Human rights activists from Southeast Asia have asked Indonesia to push for the forthcoming Asean human rights declaration to be made public ahead of its ratification in November this year.

The growing demands for the document to be published follows criticism that the draft had been written in secret without public consultation.

Civil society groups from Asean member states, with the exception of Malaysia, conveyed the recommendation to Foreign Minister Marty Natalegawa on Friday following a two-day meeting about the draft.

Yuyun Wahyuningrum, a senior adviser at the Human Rights Working Group, said on Sunday that the request to release the document was the meeting’s main topic.

“We consider Indonesia as a rights-friendly government and we hope that … Marty can bring this issue up at the upcoming Asean Ministerial Meeting in Cambodia, or at least put it on the table for discussion,” Yuyun said.

The regional rights body in charge of drafting the declaration, the Asean Intergovernmental Human Rights Commission (AICHR), finalized the declaration’s first draft after a much-lauded consultation with regional civil society groups in Kuala Lumpur on June 22.

The draft is scheduled to be presented to the Asean foreign ministers at the 45th Asean Ministerial Meeting in Phnom Penh, Cambodia, next week.

‘For the people’

Yuyun said AICHR commissioners from Indonesia, Thailand and the Philippines had been “very creative” in finding ways to convey and discuss the draft contents with the public without breaching confidentiality agreements.

Methods have included translating it into a local language or disclosing particular articles.

The draft will first be submitted to the three countries’ foreign ministers, while people in the remaining seven member states remain in the dark about it until later on in the process.

“This is why we want the foreign ministers to formally instruct AICHR to release the draft to the public to gain more feedback from victims and civil society if it wants to increase its legitimacy and credibility as a people-oriented document. After all, once it is signed in November, it will be for the people,” Yuyun said.

Kavi Chongkittavorn, a senior Thai journalist and long-time commentator on Asean affairs, said there would be never ending debates and amendments if the draft was put before the public ahead of its submission to the foreign ministers.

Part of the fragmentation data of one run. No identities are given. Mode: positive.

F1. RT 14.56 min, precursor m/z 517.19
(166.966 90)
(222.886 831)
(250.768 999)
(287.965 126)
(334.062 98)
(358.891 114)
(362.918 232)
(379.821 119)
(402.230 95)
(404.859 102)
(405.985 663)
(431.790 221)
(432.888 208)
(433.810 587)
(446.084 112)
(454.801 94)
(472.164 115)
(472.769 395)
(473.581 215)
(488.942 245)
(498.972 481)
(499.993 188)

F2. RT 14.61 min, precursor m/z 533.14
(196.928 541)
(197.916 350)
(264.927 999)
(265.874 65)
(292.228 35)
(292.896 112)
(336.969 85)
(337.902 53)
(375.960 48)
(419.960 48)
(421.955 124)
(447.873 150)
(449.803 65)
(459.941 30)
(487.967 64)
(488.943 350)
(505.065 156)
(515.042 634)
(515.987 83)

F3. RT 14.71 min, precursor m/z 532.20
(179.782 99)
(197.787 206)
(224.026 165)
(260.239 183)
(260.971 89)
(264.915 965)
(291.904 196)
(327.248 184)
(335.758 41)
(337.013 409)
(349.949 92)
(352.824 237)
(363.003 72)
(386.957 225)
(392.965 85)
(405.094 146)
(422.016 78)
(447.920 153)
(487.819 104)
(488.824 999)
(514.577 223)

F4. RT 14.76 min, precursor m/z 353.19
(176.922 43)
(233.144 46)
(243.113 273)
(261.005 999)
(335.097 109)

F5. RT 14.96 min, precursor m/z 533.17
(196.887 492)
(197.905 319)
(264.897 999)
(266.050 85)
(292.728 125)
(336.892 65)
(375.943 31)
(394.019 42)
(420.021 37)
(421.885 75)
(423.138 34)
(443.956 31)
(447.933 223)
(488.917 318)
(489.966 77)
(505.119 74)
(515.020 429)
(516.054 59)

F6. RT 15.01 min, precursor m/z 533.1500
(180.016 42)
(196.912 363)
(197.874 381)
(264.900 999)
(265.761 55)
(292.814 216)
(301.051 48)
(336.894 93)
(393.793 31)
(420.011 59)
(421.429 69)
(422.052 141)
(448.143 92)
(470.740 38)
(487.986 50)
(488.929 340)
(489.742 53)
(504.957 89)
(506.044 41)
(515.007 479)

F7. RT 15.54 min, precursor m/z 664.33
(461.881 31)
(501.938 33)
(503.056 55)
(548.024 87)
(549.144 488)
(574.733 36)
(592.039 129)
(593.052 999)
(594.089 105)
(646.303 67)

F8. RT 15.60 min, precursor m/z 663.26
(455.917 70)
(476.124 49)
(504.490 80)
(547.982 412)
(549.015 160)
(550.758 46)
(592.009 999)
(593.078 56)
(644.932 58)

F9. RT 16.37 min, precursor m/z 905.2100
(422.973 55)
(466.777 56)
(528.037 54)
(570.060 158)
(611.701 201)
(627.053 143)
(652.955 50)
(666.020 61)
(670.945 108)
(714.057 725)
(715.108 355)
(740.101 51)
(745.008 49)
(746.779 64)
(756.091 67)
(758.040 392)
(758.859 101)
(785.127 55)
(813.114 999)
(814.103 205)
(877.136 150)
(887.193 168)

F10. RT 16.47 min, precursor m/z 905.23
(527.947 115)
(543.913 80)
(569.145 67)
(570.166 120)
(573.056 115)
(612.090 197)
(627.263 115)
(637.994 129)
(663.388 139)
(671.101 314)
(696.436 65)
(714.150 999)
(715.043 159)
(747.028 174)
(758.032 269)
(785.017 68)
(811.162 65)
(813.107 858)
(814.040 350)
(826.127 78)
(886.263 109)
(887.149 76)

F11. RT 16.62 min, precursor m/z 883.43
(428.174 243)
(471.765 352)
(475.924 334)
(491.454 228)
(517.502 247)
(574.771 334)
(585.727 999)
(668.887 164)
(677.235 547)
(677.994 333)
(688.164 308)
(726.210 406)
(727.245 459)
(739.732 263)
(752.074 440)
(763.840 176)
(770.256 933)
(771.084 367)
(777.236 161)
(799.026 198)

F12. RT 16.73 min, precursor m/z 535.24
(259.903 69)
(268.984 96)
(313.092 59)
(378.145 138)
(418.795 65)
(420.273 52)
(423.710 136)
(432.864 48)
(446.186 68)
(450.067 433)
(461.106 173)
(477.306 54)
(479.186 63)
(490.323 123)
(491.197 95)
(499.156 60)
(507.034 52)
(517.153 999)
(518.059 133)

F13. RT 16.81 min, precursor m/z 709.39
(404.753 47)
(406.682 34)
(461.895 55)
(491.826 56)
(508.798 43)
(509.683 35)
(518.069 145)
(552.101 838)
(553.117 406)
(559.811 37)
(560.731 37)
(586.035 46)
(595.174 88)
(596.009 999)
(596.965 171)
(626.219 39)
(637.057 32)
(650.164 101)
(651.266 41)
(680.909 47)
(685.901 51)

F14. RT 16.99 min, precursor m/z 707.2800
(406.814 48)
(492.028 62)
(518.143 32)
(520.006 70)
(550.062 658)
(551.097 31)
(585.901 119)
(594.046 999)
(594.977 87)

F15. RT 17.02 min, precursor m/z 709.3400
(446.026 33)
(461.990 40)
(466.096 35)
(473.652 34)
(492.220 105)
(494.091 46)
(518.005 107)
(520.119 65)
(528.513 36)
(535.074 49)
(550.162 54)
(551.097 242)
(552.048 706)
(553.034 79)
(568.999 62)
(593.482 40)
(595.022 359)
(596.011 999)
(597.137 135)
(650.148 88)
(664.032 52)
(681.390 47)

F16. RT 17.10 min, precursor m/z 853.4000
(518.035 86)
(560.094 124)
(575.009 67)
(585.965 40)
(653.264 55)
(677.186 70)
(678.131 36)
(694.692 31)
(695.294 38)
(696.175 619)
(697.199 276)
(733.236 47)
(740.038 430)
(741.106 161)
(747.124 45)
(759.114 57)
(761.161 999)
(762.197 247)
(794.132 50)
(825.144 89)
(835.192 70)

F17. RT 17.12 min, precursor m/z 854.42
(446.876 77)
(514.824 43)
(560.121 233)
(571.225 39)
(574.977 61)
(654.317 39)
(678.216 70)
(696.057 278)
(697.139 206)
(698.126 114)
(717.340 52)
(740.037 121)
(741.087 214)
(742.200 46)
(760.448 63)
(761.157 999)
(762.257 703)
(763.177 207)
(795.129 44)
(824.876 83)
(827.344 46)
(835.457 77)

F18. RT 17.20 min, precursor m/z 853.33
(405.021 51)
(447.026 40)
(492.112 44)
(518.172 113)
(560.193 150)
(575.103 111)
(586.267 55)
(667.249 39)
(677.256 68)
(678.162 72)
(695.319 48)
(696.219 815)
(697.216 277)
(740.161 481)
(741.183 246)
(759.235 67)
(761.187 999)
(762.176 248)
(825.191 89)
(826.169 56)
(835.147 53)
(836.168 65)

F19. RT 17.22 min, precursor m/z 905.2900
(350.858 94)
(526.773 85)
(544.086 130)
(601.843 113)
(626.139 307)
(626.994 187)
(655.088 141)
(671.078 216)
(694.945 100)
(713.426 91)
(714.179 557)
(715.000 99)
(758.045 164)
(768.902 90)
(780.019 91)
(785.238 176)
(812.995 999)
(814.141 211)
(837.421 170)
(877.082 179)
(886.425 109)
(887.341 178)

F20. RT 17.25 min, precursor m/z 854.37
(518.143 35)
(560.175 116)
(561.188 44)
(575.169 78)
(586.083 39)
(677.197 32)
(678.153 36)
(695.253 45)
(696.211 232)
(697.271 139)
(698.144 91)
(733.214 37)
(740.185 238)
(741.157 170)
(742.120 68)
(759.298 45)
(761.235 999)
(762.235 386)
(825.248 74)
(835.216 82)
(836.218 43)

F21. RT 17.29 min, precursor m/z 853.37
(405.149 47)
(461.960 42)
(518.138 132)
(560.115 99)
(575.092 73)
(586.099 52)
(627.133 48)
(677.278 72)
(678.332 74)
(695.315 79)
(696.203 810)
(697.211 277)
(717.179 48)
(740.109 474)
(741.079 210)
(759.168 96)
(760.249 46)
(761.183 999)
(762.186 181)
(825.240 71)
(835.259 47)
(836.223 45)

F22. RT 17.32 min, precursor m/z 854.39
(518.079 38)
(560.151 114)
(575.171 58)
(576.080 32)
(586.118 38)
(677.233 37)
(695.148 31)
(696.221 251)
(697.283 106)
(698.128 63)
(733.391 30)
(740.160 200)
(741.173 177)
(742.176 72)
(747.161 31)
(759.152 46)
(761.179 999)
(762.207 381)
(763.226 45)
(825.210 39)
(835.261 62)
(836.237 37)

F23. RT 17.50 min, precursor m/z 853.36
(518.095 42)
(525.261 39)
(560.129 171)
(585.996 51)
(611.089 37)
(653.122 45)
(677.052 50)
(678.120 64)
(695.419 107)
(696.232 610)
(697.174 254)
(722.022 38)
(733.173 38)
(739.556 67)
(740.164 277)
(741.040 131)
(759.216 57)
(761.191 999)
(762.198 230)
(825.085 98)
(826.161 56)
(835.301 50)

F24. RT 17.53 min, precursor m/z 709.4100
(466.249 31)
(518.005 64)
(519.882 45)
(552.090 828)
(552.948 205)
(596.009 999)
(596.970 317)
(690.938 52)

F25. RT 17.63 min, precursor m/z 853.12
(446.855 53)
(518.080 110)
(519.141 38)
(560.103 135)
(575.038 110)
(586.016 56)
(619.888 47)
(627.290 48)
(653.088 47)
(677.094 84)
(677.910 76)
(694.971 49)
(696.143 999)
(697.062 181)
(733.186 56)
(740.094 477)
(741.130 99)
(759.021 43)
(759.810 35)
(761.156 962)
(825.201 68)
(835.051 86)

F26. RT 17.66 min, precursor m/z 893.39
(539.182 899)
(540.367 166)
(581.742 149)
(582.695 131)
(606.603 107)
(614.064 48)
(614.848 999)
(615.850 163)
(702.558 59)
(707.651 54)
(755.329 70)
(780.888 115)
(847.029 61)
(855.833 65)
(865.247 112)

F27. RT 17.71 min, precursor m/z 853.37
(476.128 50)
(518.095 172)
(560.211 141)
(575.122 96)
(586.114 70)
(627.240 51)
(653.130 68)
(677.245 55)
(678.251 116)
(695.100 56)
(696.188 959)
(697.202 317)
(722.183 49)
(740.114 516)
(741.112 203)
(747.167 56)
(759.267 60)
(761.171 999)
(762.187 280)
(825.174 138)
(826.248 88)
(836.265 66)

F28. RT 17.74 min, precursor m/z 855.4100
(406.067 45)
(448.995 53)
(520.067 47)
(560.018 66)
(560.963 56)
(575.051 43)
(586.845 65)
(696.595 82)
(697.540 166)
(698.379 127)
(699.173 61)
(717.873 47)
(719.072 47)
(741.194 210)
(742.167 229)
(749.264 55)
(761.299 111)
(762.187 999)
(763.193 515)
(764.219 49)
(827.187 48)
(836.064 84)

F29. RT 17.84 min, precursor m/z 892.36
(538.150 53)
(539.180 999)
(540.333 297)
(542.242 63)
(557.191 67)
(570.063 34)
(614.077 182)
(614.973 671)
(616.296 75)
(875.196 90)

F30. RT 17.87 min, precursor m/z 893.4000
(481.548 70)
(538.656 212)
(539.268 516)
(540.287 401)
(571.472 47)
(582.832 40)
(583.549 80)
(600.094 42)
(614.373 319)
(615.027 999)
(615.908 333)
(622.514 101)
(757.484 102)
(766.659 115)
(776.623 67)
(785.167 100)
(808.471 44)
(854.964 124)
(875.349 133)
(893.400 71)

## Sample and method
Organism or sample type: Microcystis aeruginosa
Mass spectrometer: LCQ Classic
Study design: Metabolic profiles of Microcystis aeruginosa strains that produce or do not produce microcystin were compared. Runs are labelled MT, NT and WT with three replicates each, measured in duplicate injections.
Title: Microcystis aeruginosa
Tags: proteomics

“The foreign ministers have to see it first before it goes to the public,” he said during a recent visit to Jakarta.

In an interview over the weekend, Marty welcomed the active involvement of civil society in the drafting process.

Indonesia, he said, saw it as “very strategic to make it more people-centered” and to avoid further controversy once the draft was adopted.

“We hope civil society can provide feedback to make this draft perfect,” he said.

He added that Indonesia was committed to seeing the declaration enacted by Asean.

“This is part of Indonesia’s concerns under the Asean Political Security Community and we have determined the adoption of the Asean Human Rights Declaration as one of the priorities,” the minister said.

He added that the Asean foreign ministers would present their views about the draft during their meeting.

“There will be further processes and opportunities for revision through interaction with stakeholders.

“The declaration will set the benchmark to assess the progress of human rights records in Asean,” Marty said.

He added that Indonesia was following the process closely while trying not to take over the process in an effort to maintain the rights body’s independence.

“I hope that the foreign ministers will give us guidance and strengthen what we have achieved and not weaken it,” said Rafendi Djamin, Indonesia’s commissioner to the AICHR and executive director of Jakarta-based watchdog the Human Rights Working Group.

Progressive elements

Marty dismissed the notion that the different political systems and human rights standards in Asean member states would be a stumbling block for human rights promotion and protection in the region, which has a total population of roughly 580 million people.

“It is a fact of life, but that should not deter us from having a basic regime of human rights in the region. Indonesia does not see this diversity as a constraint to implementing human rights in Asean.

“After all, this is not an overnight process. It is better to have the Asean Human Rights Declaration as a minimum standard of behavior than not to have it at all,” the foreign minister said.

The draft, Marty said, includes basic human rights standards and was written with international rights instruments in mind. Rafendi agreed, saying that concerns that the declaration’s standards would be lower than the Universal Declaration of Human Rights, the Vienna Declaration and Program of Action were unfounded.

The draft contains the right to development, which he said was “more progressive even compared to the UN instruments,” while Marty said another progressive element was the right to peace.

“Member states would be required to increase cooperation in order to foster peace and security. This is in accordance with Indonesia’s position that we aggressively wage peace in the region and promotion of human rights is part of that cooperation,” Marty said.

Rena Herdiyani, executive director of Indonesian women’s rights organization Kalyanamitra, urged leaders to include in the declaration the protection of marginalized groups.

She specifically mentioned refugees, undocumented migrants, lesbian, gay, bisexual and transgender (LGBT) people.

King Oey, a prominent gay rights activist and board member of Arus Pelangi, an LGBT rights organization, said that more than 25 LGBT organizations had banded together to try to help shape the outcome of the draft declaration.

Source: Jakarta Globe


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